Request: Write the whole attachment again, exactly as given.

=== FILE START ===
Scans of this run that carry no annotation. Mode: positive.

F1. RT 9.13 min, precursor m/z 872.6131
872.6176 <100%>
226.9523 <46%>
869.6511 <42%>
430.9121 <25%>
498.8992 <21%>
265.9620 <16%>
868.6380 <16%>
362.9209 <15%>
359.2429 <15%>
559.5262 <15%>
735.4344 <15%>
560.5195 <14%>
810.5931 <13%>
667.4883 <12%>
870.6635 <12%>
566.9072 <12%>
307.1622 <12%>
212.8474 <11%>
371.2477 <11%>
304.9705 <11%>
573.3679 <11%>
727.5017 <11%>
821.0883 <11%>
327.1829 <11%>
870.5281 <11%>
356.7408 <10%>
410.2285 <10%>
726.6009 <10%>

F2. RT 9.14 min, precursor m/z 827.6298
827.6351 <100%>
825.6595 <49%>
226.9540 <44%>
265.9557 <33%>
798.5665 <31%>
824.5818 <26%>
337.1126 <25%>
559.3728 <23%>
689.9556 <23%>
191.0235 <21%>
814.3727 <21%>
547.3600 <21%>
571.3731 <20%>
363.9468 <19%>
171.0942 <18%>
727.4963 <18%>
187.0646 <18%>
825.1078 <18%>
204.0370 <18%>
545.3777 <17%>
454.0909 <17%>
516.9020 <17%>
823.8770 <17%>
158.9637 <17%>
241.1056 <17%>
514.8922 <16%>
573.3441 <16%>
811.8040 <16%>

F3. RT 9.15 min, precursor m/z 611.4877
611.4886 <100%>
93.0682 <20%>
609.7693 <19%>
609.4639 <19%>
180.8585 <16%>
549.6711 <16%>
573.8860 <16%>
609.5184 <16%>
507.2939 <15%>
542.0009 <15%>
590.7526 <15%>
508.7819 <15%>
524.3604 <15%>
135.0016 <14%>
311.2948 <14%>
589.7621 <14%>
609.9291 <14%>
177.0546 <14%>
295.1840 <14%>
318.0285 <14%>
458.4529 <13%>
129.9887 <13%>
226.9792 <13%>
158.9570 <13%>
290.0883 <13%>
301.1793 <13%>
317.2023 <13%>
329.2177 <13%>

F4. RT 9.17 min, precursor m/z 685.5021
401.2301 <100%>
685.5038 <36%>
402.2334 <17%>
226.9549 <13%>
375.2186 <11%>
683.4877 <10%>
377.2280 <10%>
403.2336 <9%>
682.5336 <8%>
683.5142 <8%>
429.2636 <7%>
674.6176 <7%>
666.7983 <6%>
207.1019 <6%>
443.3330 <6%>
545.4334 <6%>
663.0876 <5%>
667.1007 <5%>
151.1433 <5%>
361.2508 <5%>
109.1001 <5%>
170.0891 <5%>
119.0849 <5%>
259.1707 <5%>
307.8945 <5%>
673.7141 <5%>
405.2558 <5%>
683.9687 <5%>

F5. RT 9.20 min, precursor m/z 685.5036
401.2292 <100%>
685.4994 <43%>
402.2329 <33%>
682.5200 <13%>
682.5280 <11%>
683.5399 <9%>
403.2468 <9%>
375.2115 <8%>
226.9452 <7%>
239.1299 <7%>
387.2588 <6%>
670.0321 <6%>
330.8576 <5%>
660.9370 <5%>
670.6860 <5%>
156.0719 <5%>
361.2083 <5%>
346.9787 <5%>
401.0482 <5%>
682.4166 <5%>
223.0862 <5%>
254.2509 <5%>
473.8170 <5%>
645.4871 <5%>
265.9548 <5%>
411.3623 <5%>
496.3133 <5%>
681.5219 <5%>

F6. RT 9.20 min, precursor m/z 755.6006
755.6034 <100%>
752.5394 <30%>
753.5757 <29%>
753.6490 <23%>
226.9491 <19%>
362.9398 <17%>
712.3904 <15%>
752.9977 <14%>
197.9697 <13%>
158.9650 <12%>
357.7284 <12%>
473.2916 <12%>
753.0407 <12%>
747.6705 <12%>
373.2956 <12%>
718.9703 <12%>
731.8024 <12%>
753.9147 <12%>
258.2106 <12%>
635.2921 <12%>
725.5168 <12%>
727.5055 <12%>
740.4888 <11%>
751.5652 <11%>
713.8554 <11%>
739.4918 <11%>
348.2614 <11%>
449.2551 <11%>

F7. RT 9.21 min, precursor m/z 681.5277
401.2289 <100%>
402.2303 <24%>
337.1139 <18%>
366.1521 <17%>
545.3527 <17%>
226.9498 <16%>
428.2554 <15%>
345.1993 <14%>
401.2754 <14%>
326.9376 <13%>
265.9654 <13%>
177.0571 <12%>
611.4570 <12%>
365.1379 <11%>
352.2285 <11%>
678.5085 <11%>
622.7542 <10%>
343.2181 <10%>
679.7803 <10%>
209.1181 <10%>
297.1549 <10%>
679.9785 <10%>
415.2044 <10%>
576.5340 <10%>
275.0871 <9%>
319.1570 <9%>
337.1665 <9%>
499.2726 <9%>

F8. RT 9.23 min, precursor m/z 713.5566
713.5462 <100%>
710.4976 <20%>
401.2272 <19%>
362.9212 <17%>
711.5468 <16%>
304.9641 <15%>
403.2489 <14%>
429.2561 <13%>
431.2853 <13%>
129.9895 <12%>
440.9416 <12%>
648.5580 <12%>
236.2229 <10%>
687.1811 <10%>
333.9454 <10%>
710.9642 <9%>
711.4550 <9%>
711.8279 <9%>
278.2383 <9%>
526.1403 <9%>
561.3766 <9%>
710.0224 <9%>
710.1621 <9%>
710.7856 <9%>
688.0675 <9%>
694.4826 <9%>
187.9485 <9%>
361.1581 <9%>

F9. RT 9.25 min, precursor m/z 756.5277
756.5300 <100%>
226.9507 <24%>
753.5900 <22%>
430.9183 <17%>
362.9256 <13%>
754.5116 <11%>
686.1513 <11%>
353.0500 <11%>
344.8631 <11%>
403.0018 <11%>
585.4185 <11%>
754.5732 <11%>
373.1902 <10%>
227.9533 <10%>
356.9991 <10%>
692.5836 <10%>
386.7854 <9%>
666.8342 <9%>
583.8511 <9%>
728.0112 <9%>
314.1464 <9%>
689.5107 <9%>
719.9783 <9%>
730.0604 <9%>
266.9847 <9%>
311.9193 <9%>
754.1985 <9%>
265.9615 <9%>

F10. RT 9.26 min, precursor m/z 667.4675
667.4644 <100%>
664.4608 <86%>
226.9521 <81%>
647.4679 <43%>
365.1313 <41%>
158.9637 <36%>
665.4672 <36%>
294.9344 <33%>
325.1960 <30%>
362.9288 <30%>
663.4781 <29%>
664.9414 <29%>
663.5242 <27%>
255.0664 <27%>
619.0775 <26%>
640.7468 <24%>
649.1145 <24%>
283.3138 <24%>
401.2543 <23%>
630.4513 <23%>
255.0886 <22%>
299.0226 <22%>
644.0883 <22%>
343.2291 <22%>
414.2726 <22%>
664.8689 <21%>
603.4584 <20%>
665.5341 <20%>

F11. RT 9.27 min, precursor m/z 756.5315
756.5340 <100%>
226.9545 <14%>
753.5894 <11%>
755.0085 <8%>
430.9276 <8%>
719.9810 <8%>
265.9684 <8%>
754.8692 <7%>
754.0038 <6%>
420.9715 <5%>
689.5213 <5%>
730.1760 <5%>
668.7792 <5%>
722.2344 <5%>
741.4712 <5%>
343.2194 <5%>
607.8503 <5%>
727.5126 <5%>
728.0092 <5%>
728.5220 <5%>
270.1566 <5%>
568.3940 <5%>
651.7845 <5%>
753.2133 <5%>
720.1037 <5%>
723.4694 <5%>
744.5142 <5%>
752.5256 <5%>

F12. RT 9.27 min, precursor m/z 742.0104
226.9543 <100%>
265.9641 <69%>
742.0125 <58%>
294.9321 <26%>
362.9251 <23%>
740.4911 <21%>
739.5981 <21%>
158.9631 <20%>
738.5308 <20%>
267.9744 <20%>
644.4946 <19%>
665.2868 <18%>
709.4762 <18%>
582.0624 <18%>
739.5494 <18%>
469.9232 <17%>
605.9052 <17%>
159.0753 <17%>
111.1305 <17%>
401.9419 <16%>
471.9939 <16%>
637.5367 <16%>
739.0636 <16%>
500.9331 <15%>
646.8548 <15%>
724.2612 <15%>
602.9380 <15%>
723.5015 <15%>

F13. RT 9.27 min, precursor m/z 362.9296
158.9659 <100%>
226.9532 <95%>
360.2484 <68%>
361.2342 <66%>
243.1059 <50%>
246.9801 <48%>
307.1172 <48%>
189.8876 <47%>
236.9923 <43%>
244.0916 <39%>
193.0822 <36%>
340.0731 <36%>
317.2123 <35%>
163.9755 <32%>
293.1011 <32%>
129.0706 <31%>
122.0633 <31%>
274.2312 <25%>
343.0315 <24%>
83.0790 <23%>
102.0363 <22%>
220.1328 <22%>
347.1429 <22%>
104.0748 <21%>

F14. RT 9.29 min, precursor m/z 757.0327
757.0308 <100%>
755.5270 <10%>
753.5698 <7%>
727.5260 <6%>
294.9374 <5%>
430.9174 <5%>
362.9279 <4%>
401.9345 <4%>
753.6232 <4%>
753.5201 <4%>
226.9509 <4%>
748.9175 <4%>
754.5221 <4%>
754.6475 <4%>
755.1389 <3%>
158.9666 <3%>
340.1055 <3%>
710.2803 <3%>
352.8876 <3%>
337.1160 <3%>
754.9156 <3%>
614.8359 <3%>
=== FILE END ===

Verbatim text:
Scans of this run that carry no annotation. Mode: positive.

F1. RT 9.13 min, precursor m/z 872.6131
872.6176 <100%>
226.9523 <46%>
869.6511 <42%>
430.9121 <25%>
498.8992 <21%>
265.9620 <16%>
868.6380 <16%>
362.9209 <15%>
359.2429 <15%>
559.5262 <15%>
735.4344 <15%>
560.5195 <14%>
810.5931 <13%>
667.4883 <12%>
870.6635 <12%>
566.9072 <12%>
307.1622 <12%>
212.8474 <11%>
371.2477 <11%>
304.9705 <11%>
573.3679 <11%>
727.5017 <11%>
821.0883 <11%>
327.1829 <11%>
870.5281 <11%>
356.7408 <10%>
410.2285 <10%>
726.6009 <10%>

F2. RT 9.14 min, precursor m/z 827.6298
827.6351 <100%>
825.6595 <49%>
226.9540 <44%>
265.9557 <33%>
798.5665 <31%>
824.5818 <26%>
337.1126 <25%>
559.3728 <23%>
689.9556 <23%>
191.0235 <21%>
814.3727 <21%>
547.3600 <21%>
571.3731 <20%>
363.9468 <19%>
171.0942 <18%>
727.4963 <18%>
187.0646 <18%>
825.1078 <18%>
204.0370 <18%>
545.3777 <17%>
454.0909 <17%>
516.9020 <17%>
823.8770 <17%>
158.9637 <17%>
241.1056 <17%>
514.8922 <16%>
573.3441 <16%>
811.8040 <16%>

F3. RT 9.15 min, precursor m/z 611.4877
611.4886 <100%>
93.0682 <20%>
609.7693 <19%>
609.4639 <19%>
180.8585 <16%>
549.6711 <16%>
573.8860 <16%>
609.5184 <16%>
507.2939 <15%>
542.0009 <15%>
590.7526 <15%>
508.7819 <15%>
524.3604 <15%>
135.0016 <14%>
311.2948 <14%>
589.7621 <14%>
609.9291 <14%>
177.0546 <14%>
295.1840 <14%>
318.0285 <14%>
458.4529 <13%>
129.9887 <13%>
226.9792 <13%>
158.9570 <13%>
290.0883 <13%>
301.1793 <13%>
317.2023 <13%>
329.2177 <13%>

F4. RT 9.17 min, precursor m/z 685.5021
401.2301 <100%>
685.5038 <36%>
402.2334 <17%>
226.9549 <13%>
375.2186 <11%>
683.4877 <10%>
377.2280 <10%>
403.2336 <9%>
682.5336 <8%>
683.5142 <8%>
429.2636 <7%>
674.6176 <7%>
666.7983 <6%>
207.1019 <6%>
443.3330 <6%>
545.4334 <6%>
663.0876 <5%>
667.1007 <5%>
151.1433 <5%>
361.2508 <5%>
109.1001 <5%>
170.0891 <5%>
119.0849 <5%>
259.1707 <5%>
307.8945 <5%>
673.7141 <5%>
405.2558 <5%>
683.9687 <5%>

F5. RT 9.20 min, precursor m/z 685.5036
401.2292 <100%>
685.4994 <43%>
402.2329 <33%>
682.5200 <13%>
682.5280 <11%>
683.5399 <9%>
403.2468 <9%>
375.2115 <8%>
226.9452 <7%>
239.1299 <7%>
387.2588 <6%>
670.0321 <6%>
330.8576 <5%>
660.9370 <5%>
670.6860 <5%>
156.0719 <5%>
361.2083 <5%>
346.9787 <5%>
401.0482 <5%>
682.4166 <5%>
223.0862 <5%>
254.2509 <5%>
473.8170 <5%>
645.4871 <5%>
265.9548 <5%>
411.3623 <5%>
496.3133 <5%>
681.5219 <5%>

F6. RT 9.20 min, precursor m/z 755.6006
755.6034 <100%>
752.5394 <30%>
753.5757 <29%>
753.6490 <23%>
226.9491 <19%>
362.9398 <17%>
712.3904 <15%>
752.9977 <14%>
197.9697 <13%>
158.9650 <12%>
357.7284 <12%>
473.2916 <12%>
753.0407 <12%>
747.6705 <12%>
373.2956 <12%>
718.9703 <12%>
731.8024 <12%>
753.9147 <12%>
258.2106 <12%>
635.2921 <12%>
725.5168 <12%>
727.5055 <12%>
740.4888 <11%>
751.5652 <11%>
713.8554 <11%>
739.4918 <11%>
348.2614 <11%>
449.2551 <11%>

F7. RT 9.21 min, precursor m/z 681.5277
401.2289 <100%>
402.2303 <24%>
337.1139 <18%>
366.1521 <17%>
545.3527 <17%>
226.9498 <16%>
428.2554 <15%>
345.1993 <14%>
401.2754 <14%>
326.9376 <13%>
265.9654 <13%>
177.0571 <12%>
611.4570 <12%>
365.1379 <11%>
352.2285 <11%>
678.5085 <11%>
622.7542 <10%>
343.2181 <10%>
679.7803 <10%>
209.1181 <10%>
297.1549 <10%>
679.9785 <10%>
415.2044 <10%>
576.5340 <10%>
275.0871 <9%>
319.1570 <9%>
337.1665 <9%>
499.2726 <9%>

F8. RT 9.23 min, precursor m/z 713.5566
713.5462 <100%>
710.4976 <20%>
401.2272 <19%>
362.9212 <17%>
711.5468 <16%>
304.9641 <15%>
403.2489 <14%>
429.2561 <13%>
431.2853 <13%>
129.9895 <12%>
440.9416 <12%>
648.5580 <12%>
236.2229 <10%>
687.1811 <10%>
333.9454 <10%>
710.9642 <9%>
711.4550 <9%>
711.8279 <9%>
278.2383 <9%>
526.1403 <9%>
561.3766 <9%>
710.0224 <9%>
710.1621 <9%>
710.7856 <9%>
688.0675 <9%>
694.4826 <9%>
187.9485 <9%>
361.1581 <9%>

F9. RT 9.25 min, precursor m/z 756.5277
756.5300 <100%>
226.9507 <24%>
753.5900 <22%>
430.9183 <17%>
362.9256 <13%>
754.5116 <11%>
686.1513 <11%>
353.0500 <11%>
344.8631 <11%>
403.0018 <11%>
585.4185 <11%>
754.5732 <11%>
373.1902 <10%>
227.9533 <10%>
356.9991 <10%>
692.5836 <10%>
386.7854 <9%>
666.8342 <9%>
583.8511 <9%>
728.0112 <9%>
314.1464 <9%>
689.5107 <9%>
719.9783 <9%>
730.0604 <9%>
266.9847 <9%>
311.9193 <9%>
754.1985 <9%>
265.9615 <9%>

F10. RT 9.26 min, precursor m/z 667.4675
667.4644 <100%>
664.4608 <86%>
226.9521 <81%>
647.4679 <43%>
365.1313 <41%>
158.9637 <36%>
665.4672 <36%>
294.9344 <33%>
325.1960 <30%>
362.9288 <30%>
663.4781 <29%>
664.9414 <29%>
663.5242 <27%>
255.0664 <27%>
619.0775 <26%>
640.7468 <24%>
649.1145 <24%>
283.3138 <24%>
401.2543 <23%>
630.4513 <23%>
255.0886 <22%>
299.0226 <22%>
644.0883 <22%>
343.2291 <22%>
414.2726 <22%>
664.8689 <21%>
603.4584 <20%>
665.5341 <20%>

F11. RT 9.27 min, precursor m/z 756.5315
756.5340 <100%>
226.9545 <14%>
753.5894 <11%>
755.0085 <8%>
430.9276 <8%>
719.9810 <8%>
265.9684 <8%>
754.8692 <7%>
754.0038 <6%>
420.9715 <5%>
689.5213 <5%>
730.1760 <5%>
668.7792 <5%>
722.2344 <5%>
741.4712 <5%>
343.2194 <5%>
607.8503 <5%>
727.5126 <5%>
728.0092 <5%>
728.5220 <5%>
270.1566 <5%>
568.3940 <5%>
651.7845 <5%>
753.2133 <5%>
720.1037 <5%>
723.4694 <5%>
744.5142 <5%>
752.5256 <5%>

F12. RT 9.27 min, precursor m/z 742.0104
226.9543 <100%>
265.9641 <69%>
742.0125 <58%>
294.9321 <26%>
362.9251 <23%>
740.4911 <21%>
739.5981 <21%>
158.9631 <20%>
738.5308 <20%>
267.9744 <20%>
644.4946 <19%>
665.2868 <18%>
709.4762 <18%>
582.0624 <18%>
739.5494 <18%>
469.9232 <17%>
605.9052 <17%>
159.0753 <17%>
111.1305 <17%>
401.9419 <16%>
471.9939 <16%>
637.5367 <16%>
739.0636 <16%>
500.9331 <15%>
646.8548 <15%>
724.2612 <15%>
602.9380 <15%>
723.5015 <15%>

F13. RT 9.27 min, precursor m/z 362.9296
158.9659 <100%>
226.9532 <95%>
360.2484 <68%>
361.2342 <66%>
243.1059 <50%>
246.9801 <48%>
307.1172 <48%>
189.8876 <47%>
236.9923 <43%>
244.0916 <39%>
193.0822 <36%>
340.0731 <36%>
317.2123 <35%>
163.9755 <32%>
293.1011 <32%>
129.0706 <31%>
122.0633 <31%>
274.2312 <25%>
343.0315 <24%>
83.0790 <23%>
102.0363 <22%>
220.1328 <22%>
347.1429 <22%>
104.0748 <21%>

F14. RT 9.29 min, precursor m/z 757.0327
757.0308 <100%>
755.5270 <10%>
753.5698 <7%>
727.5260 <6%>
294.9374 <5%>
430.9174 <5%>
362.9279 <4%>
401.9345 <4%>
753.6232 <4%>
753.5201 <4%>
226.9509 <4%>
748.9175 <4%>
754.5221 <4%>
754.6475 <4%>
755.1389 <3%>
158.9666 <3%>
340.1055 <3%>
710.2803 <3%>
352.8876 <3%>
337.1160 <3%>
754.9156 <3%>
614.8359 <3%>